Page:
It is well established that an appellate court may, as a matter of discretion, entertain a legal argument by the appealing party, not advanced below, when the issue is one of law and the opposing party will suffer no preju dice as a result of the failure to raise the issue in the trial court. See, e.g., Huber v. Taylor, 469 F.3d 67, 74-75 (3d Cir. 2006); United States v. Echeverria-Escobar, 270 F.3d 1265, 1268 (9th Cir. 2001), cert. denied, 535 U.S. 1069 (2002). In accord with that principle, the Sixth Cir cuit has determined that it will consider arguments not raised in the district court in "exceptional cases" or where failing to consider the argument would result in a "plain miscarriage of justice." Pinney Dock & Transp. Co. v. Penn Cent. Corp., 838 F.2d 1445, 1461 (6th Cir.), cert. denied, 488 U.S. 880 (1988) (citation omitted).
The court of appeals properly exercised its discretion to address the government's argument. The court noted that the expectation-of-privacy issue is a purely legal one that the parties had briefed with sufficient clarity and completeness to ensure a proper resolution. Pet. App. 36. Moreover, the district court had held that, un der the Fourth Amendment, officers may run license plate numbers through the LEIN system only in limited circumstances, such as when an officer had already stopped a vehicle, had information that preceded the LEIN check, or had observed a traffic violation. Id. at 74. As the court of appeals noted, the expectation-of- privacy issue was logically antecedent to that holding because "the district court could only find that the LEIN search violated the Fourth Amendment if it first concluded that [petitioner] had a 'constitutionally pro tected reasonable expectation of privacy' in his license plate number." Id. at 36.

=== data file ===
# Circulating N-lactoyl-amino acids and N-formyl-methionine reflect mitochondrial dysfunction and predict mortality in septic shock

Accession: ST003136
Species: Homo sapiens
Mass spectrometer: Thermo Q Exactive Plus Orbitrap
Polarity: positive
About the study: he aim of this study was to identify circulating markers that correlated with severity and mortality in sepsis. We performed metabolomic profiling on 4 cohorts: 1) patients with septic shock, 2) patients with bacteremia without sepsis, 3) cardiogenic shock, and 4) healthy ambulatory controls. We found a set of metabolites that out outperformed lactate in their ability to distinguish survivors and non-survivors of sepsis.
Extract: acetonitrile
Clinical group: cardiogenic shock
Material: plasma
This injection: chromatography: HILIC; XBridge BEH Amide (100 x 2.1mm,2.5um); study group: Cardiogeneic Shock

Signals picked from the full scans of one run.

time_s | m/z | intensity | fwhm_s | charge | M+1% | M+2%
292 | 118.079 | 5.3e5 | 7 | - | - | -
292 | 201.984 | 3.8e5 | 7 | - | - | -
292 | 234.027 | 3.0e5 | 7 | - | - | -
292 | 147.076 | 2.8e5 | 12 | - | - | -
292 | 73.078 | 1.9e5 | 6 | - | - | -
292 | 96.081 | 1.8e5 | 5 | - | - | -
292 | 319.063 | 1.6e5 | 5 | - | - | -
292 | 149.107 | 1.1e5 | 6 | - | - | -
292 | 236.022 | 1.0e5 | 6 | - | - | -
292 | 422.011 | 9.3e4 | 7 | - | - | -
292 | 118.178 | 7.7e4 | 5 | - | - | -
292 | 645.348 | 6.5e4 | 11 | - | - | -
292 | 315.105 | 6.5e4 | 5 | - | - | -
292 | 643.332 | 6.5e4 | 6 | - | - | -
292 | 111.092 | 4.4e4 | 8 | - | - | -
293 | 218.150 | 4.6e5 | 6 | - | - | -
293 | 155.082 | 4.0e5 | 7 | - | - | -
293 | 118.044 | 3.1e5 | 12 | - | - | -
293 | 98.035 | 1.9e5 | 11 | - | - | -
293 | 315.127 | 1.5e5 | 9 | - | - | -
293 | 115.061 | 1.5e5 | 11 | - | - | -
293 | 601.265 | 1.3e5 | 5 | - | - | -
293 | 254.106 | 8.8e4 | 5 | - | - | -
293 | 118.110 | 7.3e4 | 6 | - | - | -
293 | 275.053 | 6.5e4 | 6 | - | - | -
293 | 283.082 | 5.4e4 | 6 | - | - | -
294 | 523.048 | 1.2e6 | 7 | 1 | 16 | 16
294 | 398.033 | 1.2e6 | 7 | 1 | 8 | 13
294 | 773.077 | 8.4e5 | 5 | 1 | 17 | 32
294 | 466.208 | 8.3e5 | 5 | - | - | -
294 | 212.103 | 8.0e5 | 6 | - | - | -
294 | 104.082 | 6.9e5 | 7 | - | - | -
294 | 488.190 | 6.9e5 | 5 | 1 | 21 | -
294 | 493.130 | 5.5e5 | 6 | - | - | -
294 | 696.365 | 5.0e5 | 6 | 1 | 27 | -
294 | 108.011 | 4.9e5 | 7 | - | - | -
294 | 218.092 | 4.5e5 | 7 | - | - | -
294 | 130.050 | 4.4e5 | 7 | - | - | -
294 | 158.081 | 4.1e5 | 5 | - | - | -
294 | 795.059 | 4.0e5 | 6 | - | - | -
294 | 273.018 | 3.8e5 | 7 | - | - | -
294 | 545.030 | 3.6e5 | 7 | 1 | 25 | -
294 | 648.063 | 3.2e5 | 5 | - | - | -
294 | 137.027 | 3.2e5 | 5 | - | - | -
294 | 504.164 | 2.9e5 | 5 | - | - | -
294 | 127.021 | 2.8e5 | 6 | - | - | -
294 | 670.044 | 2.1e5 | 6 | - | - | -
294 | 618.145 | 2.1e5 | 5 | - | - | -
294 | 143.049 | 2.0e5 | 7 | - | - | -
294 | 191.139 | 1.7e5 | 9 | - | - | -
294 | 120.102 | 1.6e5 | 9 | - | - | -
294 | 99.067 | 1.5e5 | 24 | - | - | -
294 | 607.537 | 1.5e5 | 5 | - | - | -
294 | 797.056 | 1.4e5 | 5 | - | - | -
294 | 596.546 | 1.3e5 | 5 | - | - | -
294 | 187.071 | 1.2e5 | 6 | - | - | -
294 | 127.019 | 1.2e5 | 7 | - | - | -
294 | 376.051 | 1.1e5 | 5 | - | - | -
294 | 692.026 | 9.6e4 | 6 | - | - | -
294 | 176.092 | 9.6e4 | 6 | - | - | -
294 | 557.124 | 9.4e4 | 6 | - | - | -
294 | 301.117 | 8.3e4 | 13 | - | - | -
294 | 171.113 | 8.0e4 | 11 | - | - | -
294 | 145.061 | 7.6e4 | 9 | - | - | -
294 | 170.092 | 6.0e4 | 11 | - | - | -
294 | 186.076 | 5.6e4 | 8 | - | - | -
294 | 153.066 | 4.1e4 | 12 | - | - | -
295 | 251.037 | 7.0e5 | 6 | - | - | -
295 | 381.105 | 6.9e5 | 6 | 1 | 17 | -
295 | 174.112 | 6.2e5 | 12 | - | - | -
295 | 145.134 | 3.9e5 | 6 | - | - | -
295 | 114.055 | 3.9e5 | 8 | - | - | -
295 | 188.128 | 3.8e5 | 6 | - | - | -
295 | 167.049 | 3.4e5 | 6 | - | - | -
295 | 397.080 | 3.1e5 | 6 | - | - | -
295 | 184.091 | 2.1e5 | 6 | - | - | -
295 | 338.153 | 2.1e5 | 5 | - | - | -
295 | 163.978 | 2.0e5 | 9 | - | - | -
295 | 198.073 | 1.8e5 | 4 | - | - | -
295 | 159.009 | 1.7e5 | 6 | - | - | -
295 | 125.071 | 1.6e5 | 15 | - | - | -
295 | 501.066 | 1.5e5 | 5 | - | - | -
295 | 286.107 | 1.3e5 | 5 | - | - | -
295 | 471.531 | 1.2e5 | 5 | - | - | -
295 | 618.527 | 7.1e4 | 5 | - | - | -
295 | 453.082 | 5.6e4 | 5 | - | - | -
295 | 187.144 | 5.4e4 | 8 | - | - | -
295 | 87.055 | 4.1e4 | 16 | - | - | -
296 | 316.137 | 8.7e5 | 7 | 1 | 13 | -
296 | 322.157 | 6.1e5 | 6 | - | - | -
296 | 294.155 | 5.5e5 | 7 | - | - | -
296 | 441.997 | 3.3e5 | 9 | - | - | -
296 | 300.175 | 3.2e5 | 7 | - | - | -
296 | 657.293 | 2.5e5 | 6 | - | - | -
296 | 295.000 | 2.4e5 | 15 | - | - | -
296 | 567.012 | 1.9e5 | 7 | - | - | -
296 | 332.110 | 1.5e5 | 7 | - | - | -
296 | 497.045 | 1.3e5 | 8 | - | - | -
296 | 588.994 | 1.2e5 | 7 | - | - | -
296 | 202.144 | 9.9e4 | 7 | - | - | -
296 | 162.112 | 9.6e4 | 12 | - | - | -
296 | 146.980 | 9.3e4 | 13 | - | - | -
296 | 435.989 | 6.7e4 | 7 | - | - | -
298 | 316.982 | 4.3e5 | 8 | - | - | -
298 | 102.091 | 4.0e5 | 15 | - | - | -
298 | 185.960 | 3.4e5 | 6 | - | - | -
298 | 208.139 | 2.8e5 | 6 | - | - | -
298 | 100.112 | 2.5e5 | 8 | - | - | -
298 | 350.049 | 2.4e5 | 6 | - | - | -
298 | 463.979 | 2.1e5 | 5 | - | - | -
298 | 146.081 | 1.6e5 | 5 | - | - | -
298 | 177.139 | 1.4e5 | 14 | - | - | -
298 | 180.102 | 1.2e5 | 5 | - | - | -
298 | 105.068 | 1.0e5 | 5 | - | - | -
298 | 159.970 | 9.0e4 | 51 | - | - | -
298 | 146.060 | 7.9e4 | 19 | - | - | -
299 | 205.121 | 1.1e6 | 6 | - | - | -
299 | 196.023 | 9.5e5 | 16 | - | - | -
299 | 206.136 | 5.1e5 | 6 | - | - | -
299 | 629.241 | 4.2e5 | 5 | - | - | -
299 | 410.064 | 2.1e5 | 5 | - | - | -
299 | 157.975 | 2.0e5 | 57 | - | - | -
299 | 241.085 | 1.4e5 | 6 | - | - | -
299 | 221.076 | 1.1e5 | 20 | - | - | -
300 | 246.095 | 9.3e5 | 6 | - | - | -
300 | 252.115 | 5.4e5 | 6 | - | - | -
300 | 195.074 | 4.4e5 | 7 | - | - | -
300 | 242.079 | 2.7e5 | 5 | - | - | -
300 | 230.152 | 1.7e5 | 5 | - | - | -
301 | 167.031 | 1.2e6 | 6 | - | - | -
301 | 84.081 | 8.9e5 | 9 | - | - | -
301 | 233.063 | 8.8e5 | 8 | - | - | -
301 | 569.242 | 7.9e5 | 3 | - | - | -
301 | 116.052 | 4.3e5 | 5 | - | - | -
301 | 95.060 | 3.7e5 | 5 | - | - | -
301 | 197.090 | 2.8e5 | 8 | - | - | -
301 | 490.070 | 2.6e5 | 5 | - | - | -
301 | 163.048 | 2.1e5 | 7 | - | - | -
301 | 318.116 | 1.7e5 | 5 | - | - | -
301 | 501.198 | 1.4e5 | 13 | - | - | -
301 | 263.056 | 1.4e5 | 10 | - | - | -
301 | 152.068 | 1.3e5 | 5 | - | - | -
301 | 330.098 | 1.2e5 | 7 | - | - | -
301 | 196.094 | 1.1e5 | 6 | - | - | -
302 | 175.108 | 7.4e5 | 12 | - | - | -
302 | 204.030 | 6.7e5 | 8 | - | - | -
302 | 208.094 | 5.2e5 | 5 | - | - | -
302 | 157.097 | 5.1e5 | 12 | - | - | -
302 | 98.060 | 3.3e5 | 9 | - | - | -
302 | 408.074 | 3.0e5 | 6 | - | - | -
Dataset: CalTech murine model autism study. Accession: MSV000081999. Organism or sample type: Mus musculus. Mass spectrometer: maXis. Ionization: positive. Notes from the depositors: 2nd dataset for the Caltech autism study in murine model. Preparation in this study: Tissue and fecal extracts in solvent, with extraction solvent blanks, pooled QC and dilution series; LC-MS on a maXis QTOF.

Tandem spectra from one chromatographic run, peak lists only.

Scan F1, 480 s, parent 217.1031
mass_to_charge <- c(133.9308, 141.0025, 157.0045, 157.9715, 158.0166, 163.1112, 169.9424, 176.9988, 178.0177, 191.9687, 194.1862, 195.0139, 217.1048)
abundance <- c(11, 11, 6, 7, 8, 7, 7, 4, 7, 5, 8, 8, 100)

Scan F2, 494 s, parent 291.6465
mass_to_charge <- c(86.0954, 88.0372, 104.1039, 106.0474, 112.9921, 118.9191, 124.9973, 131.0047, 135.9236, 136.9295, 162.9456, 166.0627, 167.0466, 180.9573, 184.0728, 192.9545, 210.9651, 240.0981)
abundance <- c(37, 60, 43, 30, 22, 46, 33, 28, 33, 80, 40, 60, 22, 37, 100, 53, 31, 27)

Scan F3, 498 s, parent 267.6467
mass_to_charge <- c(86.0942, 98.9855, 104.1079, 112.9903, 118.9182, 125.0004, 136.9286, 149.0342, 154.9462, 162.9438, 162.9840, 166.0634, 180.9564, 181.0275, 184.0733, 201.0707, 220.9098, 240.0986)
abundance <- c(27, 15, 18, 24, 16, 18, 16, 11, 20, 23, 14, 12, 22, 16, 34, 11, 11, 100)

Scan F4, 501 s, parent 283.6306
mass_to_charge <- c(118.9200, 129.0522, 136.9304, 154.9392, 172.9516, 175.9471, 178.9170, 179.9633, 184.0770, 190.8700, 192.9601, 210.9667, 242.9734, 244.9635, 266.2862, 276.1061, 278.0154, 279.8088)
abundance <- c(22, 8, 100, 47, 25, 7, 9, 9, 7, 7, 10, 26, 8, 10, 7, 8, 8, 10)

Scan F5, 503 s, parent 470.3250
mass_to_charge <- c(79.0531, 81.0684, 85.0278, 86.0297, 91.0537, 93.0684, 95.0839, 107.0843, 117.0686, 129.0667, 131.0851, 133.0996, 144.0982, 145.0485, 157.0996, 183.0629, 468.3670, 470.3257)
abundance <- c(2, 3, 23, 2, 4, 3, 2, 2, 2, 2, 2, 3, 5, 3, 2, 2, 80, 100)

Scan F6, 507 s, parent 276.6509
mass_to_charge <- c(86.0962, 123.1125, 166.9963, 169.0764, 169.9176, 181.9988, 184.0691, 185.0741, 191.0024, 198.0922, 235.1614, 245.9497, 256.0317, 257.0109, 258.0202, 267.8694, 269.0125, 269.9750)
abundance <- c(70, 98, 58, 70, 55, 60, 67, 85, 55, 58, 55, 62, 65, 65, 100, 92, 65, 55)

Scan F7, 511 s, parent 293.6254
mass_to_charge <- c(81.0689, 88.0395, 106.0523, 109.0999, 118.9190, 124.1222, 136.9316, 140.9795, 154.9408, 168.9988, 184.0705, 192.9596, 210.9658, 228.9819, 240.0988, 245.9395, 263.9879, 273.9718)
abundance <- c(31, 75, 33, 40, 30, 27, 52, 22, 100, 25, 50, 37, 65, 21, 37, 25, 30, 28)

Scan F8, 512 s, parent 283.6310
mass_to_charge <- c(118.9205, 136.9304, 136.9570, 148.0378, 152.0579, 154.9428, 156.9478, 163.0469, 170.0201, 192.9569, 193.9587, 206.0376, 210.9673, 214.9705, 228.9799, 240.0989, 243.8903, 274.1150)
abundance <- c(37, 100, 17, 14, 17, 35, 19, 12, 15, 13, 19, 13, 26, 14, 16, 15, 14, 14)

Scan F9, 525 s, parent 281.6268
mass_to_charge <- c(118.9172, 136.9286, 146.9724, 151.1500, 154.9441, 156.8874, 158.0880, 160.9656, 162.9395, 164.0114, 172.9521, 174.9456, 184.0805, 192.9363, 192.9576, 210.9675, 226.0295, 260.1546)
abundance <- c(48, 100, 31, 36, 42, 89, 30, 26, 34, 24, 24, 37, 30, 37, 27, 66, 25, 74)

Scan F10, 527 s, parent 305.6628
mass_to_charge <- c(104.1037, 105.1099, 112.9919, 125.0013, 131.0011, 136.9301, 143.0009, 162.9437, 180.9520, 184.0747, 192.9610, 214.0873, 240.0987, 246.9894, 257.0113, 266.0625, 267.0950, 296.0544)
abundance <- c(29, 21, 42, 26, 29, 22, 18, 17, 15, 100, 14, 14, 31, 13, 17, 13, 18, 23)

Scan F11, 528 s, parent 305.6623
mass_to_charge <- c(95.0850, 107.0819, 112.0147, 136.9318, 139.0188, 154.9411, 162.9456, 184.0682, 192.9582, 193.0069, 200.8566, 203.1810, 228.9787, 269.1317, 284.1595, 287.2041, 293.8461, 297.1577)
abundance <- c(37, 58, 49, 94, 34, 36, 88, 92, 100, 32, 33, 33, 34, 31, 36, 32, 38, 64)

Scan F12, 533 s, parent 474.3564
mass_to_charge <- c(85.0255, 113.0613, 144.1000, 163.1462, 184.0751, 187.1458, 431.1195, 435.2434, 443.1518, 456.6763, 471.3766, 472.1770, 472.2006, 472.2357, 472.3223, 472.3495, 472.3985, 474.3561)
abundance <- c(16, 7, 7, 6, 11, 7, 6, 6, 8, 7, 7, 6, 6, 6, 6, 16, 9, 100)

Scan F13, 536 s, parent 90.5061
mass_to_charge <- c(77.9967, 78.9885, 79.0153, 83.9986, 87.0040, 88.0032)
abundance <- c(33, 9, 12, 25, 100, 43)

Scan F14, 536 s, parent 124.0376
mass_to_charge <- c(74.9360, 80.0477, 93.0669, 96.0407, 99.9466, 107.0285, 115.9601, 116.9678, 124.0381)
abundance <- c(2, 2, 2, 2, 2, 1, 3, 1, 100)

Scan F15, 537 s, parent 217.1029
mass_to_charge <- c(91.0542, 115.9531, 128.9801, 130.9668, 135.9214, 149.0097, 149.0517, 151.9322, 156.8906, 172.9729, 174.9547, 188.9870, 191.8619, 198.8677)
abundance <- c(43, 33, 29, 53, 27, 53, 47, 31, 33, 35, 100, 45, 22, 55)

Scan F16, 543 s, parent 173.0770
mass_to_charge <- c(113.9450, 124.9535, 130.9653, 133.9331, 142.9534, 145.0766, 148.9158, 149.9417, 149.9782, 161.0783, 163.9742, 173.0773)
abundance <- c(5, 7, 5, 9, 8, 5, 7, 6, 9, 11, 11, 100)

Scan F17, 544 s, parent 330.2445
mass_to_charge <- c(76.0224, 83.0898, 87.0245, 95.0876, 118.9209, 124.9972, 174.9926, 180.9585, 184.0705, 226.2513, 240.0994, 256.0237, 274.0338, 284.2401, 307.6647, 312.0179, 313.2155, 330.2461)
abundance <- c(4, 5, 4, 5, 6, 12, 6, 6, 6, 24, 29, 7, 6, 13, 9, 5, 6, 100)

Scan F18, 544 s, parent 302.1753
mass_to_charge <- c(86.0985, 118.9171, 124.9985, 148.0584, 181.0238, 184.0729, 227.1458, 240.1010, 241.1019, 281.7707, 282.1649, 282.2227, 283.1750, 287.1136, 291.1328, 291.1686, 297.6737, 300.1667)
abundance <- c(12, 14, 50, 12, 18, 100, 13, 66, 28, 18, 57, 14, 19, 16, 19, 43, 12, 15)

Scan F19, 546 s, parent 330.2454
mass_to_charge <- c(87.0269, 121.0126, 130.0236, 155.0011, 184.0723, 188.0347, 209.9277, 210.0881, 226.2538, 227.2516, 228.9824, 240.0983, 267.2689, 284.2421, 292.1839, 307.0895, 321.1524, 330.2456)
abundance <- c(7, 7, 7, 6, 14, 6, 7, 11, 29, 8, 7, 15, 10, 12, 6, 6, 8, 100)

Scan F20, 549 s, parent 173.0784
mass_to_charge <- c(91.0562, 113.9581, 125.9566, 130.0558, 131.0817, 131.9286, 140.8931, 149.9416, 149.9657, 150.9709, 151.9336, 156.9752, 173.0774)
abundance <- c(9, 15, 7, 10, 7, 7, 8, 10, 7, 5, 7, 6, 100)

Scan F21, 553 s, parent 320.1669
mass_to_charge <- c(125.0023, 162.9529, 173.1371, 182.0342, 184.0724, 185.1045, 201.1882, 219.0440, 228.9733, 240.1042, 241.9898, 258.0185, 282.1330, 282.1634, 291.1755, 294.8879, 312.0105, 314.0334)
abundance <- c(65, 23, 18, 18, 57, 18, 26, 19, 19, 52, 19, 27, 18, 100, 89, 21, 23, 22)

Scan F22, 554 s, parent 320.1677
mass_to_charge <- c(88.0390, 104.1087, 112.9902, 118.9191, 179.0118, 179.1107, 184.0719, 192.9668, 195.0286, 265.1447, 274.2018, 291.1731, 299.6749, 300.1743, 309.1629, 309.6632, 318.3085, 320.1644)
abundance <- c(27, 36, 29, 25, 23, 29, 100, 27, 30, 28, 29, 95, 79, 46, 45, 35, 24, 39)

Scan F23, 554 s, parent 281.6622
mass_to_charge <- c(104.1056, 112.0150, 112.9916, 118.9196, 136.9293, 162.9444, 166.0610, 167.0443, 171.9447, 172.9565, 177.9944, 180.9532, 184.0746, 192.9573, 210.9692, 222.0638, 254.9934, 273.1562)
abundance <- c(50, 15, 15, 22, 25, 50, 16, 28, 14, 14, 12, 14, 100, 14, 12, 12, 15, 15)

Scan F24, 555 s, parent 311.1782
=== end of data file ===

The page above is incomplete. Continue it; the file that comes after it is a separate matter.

While Judge Moore argued in dissent that factual details abut the LEIN database were necessary to the disposition of the expectation-of-privacy issue, see Pet. App. 45, the court of appeals correctly explained that those questions "are not relevant to the question of whether the entry of petitioner's license plate into the LEIN system constituted a 'search' under the Fourth Amendment," id. at 36-37. Indeed, as discussed below, "[t]he dissent fails to state how using a license plate number-in which there is no expectation of privacy-to retrieve other non-private information somehow creates a 'search' for the purposes of the Fourth Amendment." Id. at 38-39. In any event, the court of appeals' discre tionary decision to consider the expectation-of-privacy issue does not warrant further review.

b. On the merits, the court of appeals correctly held that petitioner had no reasonable expectation of privacy in his automobile license plate number, which was dis played in plain view outside his automobile. Pet. App. 37-41. Like the dissent, petitioner does not challenge that holding. See Pet. 28; Pet. App. 48. Nor could he: "What a person knowingly exposes to the public * * * is not a subject of Fourth Amendment protection." Katz v. United States, 389 U.S. 347, 351 (1967).